The first surfboard sighting dates back to 1778 when European explorer Captain James Cook sailed to Hawaii. The Hawaiians had been surfing for hundreds of years. The original Hawaiian surfboard could measure up to 16 feet and weighed one hundred pounds.
Today’s surfboards are much more fragile then those original Hawaiian logs and they do get damaged without the proper protection.
It’s a dangerous world out there for surfboards and the following are some common ways that surfboards get damaged outside of the water:
Lucky for you there is a quick and easy solution—protect your surfboard with a well padded surfboard bag.
A good boardbag will protect your surfboard from the elements (mainly the sun and heat) and also insulate it against those occasional dings or other life scenarios mentioned above. To ensure the safety of your surfboard always be extra nice to your gal and never tell her where your favorite surfboard is located (just in case).
First of all, it’s just plain logical to buy a boardbag.
Why do you need a board bag you might ask?
You just spent $500-$1000 bones on a new stick and you need to protect that board while shlepping it to the beach and back.
You don’t leave the house naked and your board shouldn’t either—being naked it cool, but you don’t want your board bumping into any strage objects.
A good boardbag will also protect your surfboard from the sun while chilling in the back of your ride, not to mention keep sand and wax off your car’s interior.
The sun’s ultraviolet ray’s, both UVA and UVB, can cause your board to ‘delam’. UV radiation is part of the electromagnetic (light) spectrum that reaches the earth from the sun. These are the same rays that cause damage to your skin.
Dude, delamination is a bubbly, blistering bumpiness on your beloved board that could lead to your beauties demise.
The most common cause of delamination is leaving your board in a car in the hot sun and not putting a cover on it to cool it down and keep the sun’s rays off your deck and rails. A boardbag acts as a cacoon that insulates your board and creates a small micro-climate that helps reduce the temperature inside the bag. This keeps your board cooler and also protects it from the damaging UV rays.
There are four primary types of surfboard bags—if you consider a sock a boardbag—which it is, kinda. But a sock is the most inferior type of board bag because it has little to no padding.
The sock is also made of a thinner material so it doesn’t help create the micro-climate described above.
Ok, more on that later—let’s review the various boardbag types, uses and pain points. The following is a quick and dirty comparison guide for boardbag types:
Each kind of boardbag has its own benefits and use and in many cases must fit the surfboards (or variety of boards) that you want to carry and protect.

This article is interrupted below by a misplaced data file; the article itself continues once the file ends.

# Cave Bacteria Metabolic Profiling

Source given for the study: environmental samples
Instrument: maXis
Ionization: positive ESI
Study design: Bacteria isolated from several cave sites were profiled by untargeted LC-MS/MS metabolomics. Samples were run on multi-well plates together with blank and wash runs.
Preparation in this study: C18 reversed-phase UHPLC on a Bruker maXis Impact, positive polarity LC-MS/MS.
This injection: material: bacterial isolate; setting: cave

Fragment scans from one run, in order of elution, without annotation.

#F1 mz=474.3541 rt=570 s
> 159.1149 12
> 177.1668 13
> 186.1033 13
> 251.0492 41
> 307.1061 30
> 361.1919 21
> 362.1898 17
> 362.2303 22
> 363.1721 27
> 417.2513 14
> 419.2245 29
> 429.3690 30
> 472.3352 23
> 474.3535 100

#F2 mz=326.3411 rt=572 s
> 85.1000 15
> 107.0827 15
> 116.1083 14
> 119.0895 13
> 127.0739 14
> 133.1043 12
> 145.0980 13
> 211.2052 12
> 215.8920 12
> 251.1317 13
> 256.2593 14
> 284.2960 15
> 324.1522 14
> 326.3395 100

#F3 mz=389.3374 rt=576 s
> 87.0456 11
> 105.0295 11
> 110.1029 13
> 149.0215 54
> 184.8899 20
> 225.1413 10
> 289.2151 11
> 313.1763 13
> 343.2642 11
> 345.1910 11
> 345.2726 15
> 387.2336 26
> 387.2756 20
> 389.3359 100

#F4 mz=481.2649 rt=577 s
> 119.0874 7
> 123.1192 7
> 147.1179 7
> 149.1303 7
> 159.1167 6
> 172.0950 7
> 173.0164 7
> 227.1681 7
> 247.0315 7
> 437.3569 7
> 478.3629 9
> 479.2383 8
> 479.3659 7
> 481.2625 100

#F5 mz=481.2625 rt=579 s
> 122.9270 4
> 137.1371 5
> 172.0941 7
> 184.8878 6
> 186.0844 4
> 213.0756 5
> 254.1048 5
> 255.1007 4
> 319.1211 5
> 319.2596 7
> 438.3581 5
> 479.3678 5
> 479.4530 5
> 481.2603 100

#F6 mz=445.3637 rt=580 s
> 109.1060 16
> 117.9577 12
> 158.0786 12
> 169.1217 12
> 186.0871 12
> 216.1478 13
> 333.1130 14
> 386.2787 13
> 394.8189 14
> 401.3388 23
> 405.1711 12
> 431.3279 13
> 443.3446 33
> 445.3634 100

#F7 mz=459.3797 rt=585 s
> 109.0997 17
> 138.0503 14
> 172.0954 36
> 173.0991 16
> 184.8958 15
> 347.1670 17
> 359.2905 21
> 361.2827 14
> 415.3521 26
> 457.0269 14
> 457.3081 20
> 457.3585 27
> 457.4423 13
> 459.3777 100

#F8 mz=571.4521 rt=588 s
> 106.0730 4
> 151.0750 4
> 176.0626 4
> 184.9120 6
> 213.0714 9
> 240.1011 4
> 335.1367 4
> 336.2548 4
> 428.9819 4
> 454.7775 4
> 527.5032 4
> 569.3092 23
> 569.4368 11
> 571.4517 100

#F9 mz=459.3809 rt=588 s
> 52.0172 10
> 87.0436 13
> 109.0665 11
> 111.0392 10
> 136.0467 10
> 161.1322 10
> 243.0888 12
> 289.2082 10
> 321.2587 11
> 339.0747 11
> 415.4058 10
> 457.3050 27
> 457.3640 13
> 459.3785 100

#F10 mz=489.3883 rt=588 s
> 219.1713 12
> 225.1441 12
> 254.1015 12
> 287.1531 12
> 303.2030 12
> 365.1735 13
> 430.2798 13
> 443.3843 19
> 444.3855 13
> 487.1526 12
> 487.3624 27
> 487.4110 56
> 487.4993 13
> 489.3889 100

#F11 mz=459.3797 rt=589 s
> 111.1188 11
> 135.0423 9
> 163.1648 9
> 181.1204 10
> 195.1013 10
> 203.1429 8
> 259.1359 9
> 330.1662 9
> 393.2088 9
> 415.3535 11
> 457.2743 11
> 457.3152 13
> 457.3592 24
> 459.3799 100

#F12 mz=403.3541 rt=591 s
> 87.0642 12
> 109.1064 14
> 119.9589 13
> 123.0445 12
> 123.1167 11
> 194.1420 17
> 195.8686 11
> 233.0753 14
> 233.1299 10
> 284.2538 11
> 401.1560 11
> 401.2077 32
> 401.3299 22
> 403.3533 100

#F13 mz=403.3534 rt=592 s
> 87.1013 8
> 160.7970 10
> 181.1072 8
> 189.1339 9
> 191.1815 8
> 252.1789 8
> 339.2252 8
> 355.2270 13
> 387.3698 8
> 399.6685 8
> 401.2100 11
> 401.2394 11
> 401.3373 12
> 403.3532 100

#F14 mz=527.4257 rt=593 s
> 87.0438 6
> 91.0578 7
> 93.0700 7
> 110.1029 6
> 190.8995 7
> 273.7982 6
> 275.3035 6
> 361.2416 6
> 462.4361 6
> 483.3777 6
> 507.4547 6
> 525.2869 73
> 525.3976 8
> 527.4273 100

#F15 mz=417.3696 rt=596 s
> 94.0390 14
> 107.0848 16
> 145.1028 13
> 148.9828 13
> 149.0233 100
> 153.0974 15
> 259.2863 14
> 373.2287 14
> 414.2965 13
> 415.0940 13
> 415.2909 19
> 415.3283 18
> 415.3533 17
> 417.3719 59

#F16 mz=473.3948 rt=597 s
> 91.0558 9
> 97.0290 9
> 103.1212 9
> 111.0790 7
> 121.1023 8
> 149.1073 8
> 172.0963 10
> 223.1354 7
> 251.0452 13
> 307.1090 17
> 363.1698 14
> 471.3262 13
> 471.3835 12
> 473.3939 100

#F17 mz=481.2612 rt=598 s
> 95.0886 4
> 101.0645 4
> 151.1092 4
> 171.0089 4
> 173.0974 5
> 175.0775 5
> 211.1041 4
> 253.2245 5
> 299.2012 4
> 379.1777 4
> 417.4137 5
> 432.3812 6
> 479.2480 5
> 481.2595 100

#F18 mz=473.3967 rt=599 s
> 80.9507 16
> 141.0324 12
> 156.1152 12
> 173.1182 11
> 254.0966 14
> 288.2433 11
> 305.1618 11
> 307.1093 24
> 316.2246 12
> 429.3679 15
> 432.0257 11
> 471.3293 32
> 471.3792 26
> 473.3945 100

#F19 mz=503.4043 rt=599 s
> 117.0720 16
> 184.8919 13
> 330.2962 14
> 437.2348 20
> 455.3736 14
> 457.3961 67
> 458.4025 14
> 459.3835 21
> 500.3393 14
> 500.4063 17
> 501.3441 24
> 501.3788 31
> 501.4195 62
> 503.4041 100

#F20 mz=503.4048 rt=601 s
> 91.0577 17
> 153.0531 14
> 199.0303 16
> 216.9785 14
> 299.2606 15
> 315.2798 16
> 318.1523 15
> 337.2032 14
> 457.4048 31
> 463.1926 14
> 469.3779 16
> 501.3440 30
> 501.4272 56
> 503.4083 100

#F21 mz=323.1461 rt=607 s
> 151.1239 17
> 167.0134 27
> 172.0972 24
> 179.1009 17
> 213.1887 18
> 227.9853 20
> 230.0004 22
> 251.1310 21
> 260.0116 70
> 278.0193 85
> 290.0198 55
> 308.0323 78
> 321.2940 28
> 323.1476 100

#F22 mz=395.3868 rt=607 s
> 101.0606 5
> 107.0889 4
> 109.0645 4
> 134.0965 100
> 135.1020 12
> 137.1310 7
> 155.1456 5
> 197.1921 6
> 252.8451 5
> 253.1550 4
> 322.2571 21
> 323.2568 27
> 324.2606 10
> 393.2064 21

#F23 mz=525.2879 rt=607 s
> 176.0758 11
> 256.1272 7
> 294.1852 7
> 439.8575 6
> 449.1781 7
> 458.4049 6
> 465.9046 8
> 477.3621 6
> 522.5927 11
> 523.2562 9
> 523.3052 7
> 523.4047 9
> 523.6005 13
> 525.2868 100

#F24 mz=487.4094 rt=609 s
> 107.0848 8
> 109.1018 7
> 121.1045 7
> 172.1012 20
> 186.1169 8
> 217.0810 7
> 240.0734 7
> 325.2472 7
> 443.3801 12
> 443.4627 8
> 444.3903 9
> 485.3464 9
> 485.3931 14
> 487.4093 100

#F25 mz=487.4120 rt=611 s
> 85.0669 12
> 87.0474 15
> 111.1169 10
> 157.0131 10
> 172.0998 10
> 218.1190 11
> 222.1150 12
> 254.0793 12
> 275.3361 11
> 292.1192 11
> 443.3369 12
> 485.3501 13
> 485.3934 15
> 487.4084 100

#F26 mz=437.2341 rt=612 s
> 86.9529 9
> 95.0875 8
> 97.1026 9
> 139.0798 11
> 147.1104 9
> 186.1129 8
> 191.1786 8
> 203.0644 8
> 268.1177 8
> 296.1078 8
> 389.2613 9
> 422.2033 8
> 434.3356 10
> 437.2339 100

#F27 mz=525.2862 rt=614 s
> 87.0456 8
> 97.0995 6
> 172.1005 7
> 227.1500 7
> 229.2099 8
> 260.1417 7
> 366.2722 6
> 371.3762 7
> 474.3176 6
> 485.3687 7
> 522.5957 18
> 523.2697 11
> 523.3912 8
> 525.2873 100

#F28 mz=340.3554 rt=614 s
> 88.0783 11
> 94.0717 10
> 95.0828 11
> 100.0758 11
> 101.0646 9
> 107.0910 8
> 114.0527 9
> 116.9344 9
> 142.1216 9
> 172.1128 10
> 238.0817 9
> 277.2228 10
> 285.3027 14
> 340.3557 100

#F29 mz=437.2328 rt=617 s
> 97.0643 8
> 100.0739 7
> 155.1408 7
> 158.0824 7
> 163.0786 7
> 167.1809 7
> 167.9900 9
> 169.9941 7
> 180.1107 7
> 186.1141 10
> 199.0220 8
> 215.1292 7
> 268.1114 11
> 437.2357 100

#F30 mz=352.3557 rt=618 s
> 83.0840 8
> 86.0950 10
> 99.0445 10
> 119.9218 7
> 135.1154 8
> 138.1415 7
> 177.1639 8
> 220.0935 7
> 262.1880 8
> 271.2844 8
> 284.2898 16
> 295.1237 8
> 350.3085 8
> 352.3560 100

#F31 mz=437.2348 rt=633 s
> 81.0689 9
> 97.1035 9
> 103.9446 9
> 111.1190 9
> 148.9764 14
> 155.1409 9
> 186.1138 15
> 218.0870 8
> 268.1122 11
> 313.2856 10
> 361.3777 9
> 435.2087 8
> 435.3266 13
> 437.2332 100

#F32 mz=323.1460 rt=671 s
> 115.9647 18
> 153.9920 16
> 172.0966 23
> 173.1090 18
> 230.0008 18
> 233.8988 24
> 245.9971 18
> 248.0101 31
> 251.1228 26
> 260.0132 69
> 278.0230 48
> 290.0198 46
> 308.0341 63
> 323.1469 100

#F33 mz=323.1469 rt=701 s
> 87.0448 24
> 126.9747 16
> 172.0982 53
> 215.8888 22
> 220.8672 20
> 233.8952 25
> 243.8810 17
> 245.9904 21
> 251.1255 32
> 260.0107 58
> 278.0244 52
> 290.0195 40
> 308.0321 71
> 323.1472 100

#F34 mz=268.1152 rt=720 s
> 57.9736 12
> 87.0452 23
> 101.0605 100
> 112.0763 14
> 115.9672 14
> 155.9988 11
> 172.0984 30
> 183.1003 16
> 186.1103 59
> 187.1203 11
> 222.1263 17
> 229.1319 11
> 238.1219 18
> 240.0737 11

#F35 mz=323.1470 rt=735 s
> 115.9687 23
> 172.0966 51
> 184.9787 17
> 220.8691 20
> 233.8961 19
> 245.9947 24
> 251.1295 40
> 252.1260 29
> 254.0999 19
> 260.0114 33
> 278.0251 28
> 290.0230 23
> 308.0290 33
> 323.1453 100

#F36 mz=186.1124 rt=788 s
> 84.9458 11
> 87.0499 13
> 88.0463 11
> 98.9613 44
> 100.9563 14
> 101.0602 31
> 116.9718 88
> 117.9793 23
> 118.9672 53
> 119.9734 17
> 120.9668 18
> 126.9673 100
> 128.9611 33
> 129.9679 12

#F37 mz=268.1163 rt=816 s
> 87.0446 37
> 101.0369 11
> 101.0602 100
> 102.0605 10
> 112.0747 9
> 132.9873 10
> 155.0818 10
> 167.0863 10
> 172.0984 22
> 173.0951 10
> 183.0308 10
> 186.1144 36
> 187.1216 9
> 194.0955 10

Lets take a look at which boardbag is right for you and let’s look at what you need to look out for when you buy a boardbag for your surfboard.
The surfboard sock is the most light weight of the board protection options and also the wimpiest.
The sock mainly serves to protect your board from scratches, sun damage, and minor dings.
If your stick never rides on top of the car and doesn’t get much sun exposure then this is a good option—easy on, easy off (most of the time).
Try and find a boardsock with a padded nose, usually the nose is the most vulnerable part of the board during travel—as you maneuver through the house or garage on your way to the beach the sock offers a little cushion for your surfboard.
A boardsock also does a good job at keeping wax, sand, and water away from your goodies after your surf and can help keep your car clear, which keeps the ladies stoked.
There are some awesome boardsocks out there these days, some that look like art or are being make by-hand in a surf dudes garage.
The Wave Tribe Boardsock comes in unique rad designs and has a thick padded nose made from hemp.
Another great company in California that is making baordsocks by hand is Green Fuz down in San Clemente. Each one of their surfboard socks is unique and looks like an art piece.
Pick the right nose and size options, both width and length matter along with the board style. Most socks will stretch a few inches in all directions. If you buy a 6 foot boardsock, you’ll be able to stuff up to a 6’4 in that baby. Some socks stretch more than others. The canvas style socks seem to be making a comeback and these socks tend to be more baggy and not stretch.
Don’t forget to check the nose style. You can’t put a 7’6 round nose into a straight nose boardsock. Well, you can, but it won’t be the kind of fit that you desire.
Retro surfboards usually require a retro boardsock. The retro boardsocks uhave a special nose and are a bit wider throughout that fit the special shape of your board. At Wave Tribe we have a few boardsocks for the Mini Simmons and Fish surfboard designs.
The one issue I have experienced with boardsocks is when they get too hot and the wax melts and then creates a bond between the sock and the board. This sucks and can be a real pain.
If your going to leave your board in the sun, not recommend in any situation, it’s better to use a boardbag. Try and store your board in a dry and shady place that doesn’t get too hot.
The day board bag provides all of the benefits of the sock but offers much more protection. It is a little heavier and more bulky.
Most day board bags have 5mm of padding, a shoulder strap, pocket for wax and a loop on the end so that you can hang it in the garage.